For most people in the western world Christmas is now over, but not for everyone. Already in January 2010 I explained in a post that for Eastern Orthodox Christians, Christmas is celebrated in January. One year during the Holidays my daughter and I were in Heliopolis, Cairo, visiting my first cousins (Armenians.) They celebrated Christmas on January 6th. Please read my post of January 2010 here regarding the traditional Christmas date. So, for my Armenian family, I say "Have a Merry Christmas" (I don't know how to say it in Armenian as in the card below.)
We drove to Tennessee to be with our daughters and family to celebrate the holidays. The three grand-children had grown since we had seen them. I did not take good photographs of the two eldest grandsons (6 and 4 years old) as they were always moving, but I did take some of the youngest (17 months old.)
Two years ago there was snow in Tennessee during the Holidays - it was so beautiful. There was no snow in Georgia in 2012. Hopefully we will see some in 2013. I would not mind walking through the snow, like the lady below.
A Winter Landscape by Giuseppe de Nittis, Italian, 1846-1884
It would be even better if the snow was in Paris -
Boulevard des Italiens by Antoine Blanchard, French 1910-1988
or in New York City.
Fifth Avenue in Winter by Childe Hassam, American 1859-1935
But the house in Tennessee was warm and cosy with lovely decorations.
My daughter followed Santa Claus' travel around the world on her computer for the grandsons. In the picture below Santa is in Douala, Cameroon and going next to Lagos, Nigeria.(Click on picture to enlarge.)
My daughter Celine, who had driven to Nashville from Memphis, Tennessee, made her famous "penguins" with her nephews (made with olives, carrots and cream cheese.) I baked several cookies including the chocolate chip cookies below.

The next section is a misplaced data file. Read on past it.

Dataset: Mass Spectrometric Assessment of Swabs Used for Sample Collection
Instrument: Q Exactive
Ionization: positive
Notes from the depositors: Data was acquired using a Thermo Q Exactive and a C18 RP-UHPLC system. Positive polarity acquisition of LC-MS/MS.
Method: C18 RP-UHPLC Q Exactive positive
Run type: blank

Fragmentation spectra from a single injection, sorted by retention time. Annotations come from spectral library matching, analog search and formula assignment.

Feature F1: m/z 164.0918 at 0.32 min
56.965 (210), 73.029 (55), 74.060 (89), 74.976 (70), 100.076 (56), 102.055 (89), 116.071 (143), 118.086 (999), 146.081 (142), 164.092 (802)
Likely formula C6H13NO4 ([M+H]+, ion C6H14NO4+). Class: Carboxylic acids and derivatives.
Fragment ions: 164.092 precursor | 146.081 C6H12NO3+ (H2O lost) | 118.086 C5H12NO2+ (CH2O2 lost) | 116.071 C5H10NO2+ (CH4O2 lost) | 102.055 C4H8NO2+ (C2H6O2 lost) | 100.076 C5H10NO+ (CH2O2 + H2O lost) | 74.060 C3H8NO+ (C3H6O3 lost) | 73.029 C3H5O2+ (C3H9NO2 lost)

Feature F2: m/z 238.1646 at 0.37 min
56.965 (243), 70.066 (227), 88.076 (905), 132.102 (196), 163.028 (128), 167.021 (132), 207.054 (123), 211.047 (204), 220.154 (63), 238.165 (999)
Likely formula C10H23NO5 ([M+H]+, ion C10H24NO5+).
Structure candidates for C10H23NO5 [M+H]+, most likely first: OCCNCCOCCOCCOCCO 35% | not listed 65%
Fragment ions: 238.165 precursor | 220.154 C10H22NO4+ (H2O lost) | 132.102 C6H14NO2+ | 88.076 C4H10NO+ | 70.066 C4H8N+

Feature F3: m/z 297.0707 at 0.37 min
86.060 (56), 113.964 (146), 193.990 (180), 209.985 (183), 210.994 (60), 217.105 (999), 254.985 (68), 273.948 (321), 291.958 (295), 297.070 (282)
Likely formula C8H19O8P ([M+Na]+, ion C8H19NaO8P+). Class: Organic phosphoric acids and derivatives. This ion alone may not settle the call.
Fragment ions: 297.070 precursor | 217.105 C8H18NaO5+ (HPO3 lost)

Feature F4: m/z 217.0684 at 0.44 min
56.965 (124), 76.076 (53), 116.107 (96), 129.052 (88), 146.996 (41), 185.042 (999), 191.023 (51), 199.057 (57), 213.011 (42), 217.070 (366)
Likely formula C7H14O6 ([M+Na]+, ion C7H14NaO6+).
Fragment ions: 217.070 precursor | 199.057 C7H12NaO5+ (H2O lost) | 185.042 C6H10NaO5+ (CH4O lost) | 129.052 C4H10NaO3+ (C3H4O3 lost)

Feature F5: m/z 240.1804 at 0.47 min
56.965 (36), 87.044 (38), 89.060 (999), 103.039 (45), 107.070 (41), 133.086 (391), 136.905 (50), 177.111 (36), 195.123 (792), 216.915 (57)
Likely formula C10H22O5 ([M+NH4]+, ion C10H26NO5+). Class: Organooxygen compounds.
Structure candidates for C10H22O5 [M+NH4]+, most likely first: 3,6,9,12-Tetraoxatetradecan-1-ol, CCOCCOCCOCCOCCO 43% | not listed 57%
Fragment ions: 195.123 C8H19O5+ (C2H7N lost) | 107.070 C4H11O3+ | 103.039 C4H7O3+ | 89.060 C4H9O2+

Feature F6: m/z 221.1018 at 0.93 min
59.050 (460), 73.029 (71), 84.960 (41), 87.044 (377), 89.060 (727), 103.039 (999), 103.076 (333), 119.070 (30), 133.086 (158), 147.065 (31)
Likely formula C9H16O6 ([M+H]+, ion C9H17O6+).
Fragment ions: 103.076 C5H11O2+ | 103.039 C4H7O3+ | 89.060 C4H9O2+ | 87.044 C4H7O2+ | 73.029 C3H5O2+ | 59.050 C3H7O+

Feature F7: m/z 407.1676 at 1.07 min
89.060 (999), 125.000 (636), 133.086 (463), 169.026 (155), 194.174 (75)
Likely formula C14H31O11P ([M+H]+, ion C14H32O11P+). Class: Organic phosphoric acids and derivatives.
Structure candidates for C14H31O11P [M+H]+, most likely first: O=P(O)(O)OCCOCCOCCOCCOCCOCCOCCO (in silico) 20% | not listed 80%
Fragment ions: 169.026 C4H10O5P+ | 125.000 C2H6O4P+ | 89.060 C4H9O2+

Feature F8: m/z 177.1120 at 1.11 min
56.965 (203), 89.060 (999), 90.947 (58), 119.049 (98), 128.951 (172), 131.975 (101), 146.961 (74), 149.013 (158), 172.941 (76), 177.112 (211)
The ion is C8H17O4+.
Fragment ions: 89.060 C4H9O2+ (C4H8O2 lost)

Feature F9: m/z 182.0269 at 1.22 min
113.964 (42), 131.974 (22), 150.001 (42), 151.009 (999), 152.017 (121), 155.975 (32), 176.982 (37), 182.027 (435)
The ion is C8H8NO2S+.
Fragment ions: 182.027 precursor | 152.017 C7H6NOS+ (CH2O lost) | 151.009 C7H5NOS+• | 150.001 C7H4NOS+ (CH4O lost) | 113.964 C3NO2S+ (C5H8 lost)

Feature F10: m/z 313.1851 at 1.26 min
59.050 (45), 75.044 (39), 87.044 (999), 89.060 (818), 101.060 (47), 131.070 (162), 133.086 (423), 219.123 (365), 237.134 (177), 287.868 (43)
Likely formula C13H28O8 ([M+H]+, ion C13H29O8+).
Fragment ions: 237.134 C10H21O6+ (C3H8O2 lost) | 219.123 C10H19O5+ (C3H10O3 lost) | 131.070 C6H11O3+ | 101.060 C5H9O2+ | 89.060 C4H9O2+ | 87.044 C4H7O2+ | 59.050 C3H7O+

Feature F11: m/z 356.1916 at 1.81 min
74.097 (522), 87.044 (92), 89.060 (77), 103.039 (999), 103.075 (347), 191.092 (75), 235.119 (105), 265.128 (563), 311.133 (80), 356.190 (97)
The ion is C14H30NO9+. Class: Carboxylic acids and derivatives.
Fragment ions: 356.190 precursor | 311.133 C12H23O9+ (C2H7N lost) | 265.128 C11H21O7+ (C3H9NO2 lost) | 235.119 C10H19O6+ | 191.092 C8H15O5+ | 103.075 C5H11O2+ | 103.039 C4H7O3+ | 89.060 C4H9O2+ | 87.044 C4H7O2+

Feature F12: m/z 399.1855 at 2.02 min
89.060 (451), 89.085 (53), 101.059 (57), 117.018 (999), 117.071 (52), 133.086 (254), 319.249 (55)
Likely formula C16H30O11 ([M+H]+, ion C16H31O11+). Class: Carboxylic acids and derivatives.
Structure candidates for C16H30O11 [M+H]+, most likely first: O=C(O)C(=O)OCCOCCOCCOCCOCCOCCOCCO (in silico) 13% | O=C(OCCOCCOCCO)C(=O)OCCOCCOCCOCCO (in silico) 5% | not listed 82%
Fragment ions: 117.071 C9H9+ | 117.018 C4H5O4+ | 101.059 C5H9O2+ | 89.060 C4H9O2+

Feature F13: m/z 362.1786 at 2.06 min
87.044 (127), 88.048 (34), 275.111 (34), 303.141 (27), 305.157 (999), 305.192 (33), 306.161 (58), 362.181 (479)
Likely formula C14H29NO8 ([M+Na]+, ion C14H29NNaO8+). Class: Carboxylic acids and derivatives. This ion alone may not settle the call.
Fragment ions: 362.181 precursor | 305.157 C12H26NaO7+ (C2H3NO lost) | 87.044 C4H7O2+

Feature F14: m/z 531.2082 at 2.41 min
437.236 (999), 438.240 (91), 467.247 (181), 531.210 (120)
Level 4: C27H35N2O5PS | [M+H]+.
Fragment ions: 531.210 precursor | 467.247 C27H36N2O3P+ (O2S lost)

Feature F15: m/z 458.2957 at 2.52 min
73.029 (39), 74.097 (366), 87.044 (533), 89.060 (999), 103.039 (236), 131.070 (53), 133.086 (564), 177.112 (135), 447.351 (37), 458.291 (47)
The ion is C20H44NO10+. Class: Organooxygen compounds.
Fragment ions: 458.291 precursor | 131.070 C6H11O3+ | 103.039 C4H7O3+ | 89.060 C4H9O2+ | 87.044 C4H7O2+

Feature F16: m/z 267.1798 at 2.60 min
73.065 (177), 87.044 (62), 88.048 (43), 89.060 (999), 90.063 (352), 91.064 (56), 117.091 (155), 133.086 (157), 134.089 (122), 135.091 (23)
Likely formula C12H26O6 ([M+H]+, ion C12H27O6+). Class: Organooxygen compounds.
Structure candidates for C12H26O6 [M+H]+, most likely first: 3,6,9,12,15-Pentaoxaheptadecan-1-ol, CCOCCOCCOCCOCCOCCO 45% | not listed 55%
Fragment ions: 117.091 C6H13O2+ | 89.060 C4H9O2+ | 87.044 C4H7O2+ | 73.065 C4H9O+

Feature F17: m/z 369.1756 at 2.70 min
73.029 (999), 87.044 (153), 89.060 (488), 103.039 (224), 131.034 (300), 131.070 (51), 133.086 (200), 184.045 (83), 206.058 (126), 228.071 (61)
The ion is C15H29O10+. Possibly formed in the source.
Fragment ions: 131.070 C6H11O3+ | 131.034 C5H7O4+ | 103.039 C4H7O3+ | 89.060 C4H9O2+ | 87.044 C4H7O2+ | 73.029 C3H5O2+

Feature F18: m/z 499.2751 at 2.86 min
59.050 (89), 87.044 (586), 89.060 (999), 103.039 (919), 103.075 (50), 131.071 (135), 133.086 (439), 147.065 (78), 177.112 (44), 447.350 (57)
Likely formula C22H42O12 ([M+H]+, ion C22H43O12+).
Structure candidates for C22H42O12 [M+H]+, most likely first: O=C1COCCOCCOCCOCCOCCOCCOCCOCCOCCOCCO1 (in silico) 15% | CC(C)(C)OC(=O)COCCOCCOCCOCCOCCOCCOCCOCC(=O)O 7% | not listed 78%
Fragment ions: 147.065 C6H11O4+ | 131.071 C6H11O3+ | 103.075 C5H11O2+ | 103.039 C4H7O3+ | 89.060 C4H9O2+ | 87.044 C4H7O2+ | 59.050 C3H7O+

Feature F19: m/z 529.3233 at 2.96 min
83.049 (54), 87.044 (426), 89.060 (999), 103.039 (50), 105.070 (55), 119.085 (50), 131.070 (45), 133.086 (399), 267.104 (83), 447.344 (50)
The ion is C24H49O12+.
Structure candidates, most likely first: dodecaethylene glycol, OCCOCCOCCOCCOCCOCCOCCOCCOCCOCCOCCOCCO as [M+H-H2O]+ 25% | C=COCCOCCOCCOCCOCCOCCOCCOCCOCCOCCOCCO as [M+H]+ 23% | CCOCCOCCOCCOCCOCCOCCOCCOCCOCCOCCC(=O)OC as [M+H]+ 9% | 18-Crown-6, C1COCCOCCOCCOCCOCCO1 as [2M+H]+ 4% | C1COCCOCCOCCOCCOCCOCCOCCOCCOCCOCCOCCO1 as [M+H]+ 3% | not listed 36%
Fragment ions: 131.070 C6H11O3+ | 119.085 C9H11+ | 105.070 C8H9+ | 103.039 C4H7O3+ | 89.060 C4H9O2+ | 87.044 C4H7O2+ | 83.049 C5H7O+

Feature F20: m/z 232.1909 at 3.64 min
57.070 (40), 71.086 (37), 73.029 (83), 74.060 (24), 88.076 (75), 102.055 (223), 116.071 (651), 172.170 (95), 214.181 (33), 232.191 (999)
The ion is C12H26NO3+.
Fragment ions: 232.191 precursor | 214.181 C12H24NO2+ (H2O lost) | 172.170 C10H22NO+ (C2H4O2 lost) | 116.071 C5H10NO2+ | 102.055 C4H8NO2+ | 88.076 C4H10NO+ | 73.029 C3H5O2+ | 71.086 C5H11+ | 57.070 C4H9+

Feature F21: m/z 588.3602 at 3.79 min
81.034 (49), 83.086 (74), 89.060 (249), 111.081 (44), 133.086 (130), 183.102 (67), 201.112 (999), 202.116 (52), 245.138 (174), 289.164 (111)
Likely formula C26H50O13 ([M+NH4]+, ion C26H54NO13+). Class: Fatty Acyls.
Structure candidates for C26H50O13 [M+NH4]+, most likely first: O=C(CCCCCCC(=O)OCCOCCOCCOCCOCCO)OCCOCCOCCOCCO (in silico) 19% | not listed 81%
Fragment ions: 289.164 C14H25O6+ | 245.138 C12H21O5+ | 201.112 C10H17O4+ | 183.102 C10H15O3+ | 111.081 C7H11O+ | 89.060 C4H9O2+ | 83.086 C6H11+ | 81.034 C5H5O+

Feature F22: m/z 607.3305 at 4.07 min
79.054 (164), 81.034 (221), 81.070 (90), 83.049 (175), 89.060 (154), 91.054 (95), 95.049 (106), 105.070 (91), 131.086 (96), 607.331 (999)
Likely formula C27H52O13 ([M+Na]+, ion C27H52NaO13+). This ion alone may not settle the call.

For Christmas Day, my daughter Jessica served a ham with homemade cranberry sauce. I really enjoy cranberries - I had never tasted cranberries while growing up in France. I decided that upon returning home I would try to bake some goodies using fresh cranberries. We left Tennessee after the Christmas celebrations and I drove back to Georgia using an alternate route to avoid bad weather. Below is a town in Tennessee, Johnson City, the way it would have looked during the Holidays in 1958. (Courtesy Johnson City Historical Society.)
Once back home I went to the supermarket and purchased several packages of cranberries. I made one recipe last night. I created it, but I did not like the result too much. I think it would have been better with three cups of cranberries (I used 2 cups.) It also would have tasted better if I had not forgotten it in the oven and over-cooked it. My husband liked it though because he said it tasted "rough." I am not sure how to take this comment. Here is the recipe.
Fresh Cranberry Bars
1 cup light brown suger, firmly packed
1/2 cup vegetable oil
2 cups flour (you may use Biscuit Mix, omit salt and baking soda)
1 teaspoon baking soda
1/2 teaspoon salt
1/2 tsp nutmeg, 1/2 tsp cardamon, 1 tsp cinnamon
1 1/2 tsp vanilla
1 apple, chopped
1/3 cup sour cream or Greek yogurt
3 cups fresh cranberries
Streusel: 1/2 cup oats, 1/2 cup slivered almonds chopped, 1/3 cup brown sugar, 3 Tablespoons soft butter
Cream together oil and sugar. Add eggs and vanilla, blending well. Sift together flour and dry ingredients. Add to egg mixture and blend well. Stir in apple and cranberries.
Streusel: in a small bowl combine ingredients with fork until crumbly.
Place cranberry mixture in a 9x13 inch well greased pan. Sprinkle streusel on top. Bake in 350 degree F oven for 45-50 minutes.
I forgot it in the oven for well over one hour, maybe more... so it was crispy on top... I was not pleased with myself. But it still tasted OK and would taste really delicious if baked properly. So I decided to try another cranberry recipe this morning. I had received some nice presents for Christmas - CDs, chocolate and books, including a cookbook.
The cookbook is called "Foodista" Best of Food Blogs Cookbook. There was a cranberry recipe in this cookbook. The recipe was written by Katie Goodman of Albuquerque, New Mexico. I checked and she is still writing her blog - Good Life Eats. Her recipe is called "Cranberry Crumb Bars" which she posted in October 2009 - you can find it here.
It was very easy. The result was excellent.
Here is a cranberry bar, below, to enjoy "virtually"...
Now I am coming to the end of my post, and to the end of the year. I'll wish you a Happy New Year in French for 2013 as they did in the postcard below, one hundred years ago.
Here is another vintage postcard, but in English.
and now I wish you a Happy New Year in French, English and Armenian. May you look forward to a great 2013 filled with good health, good cheer and much happiness.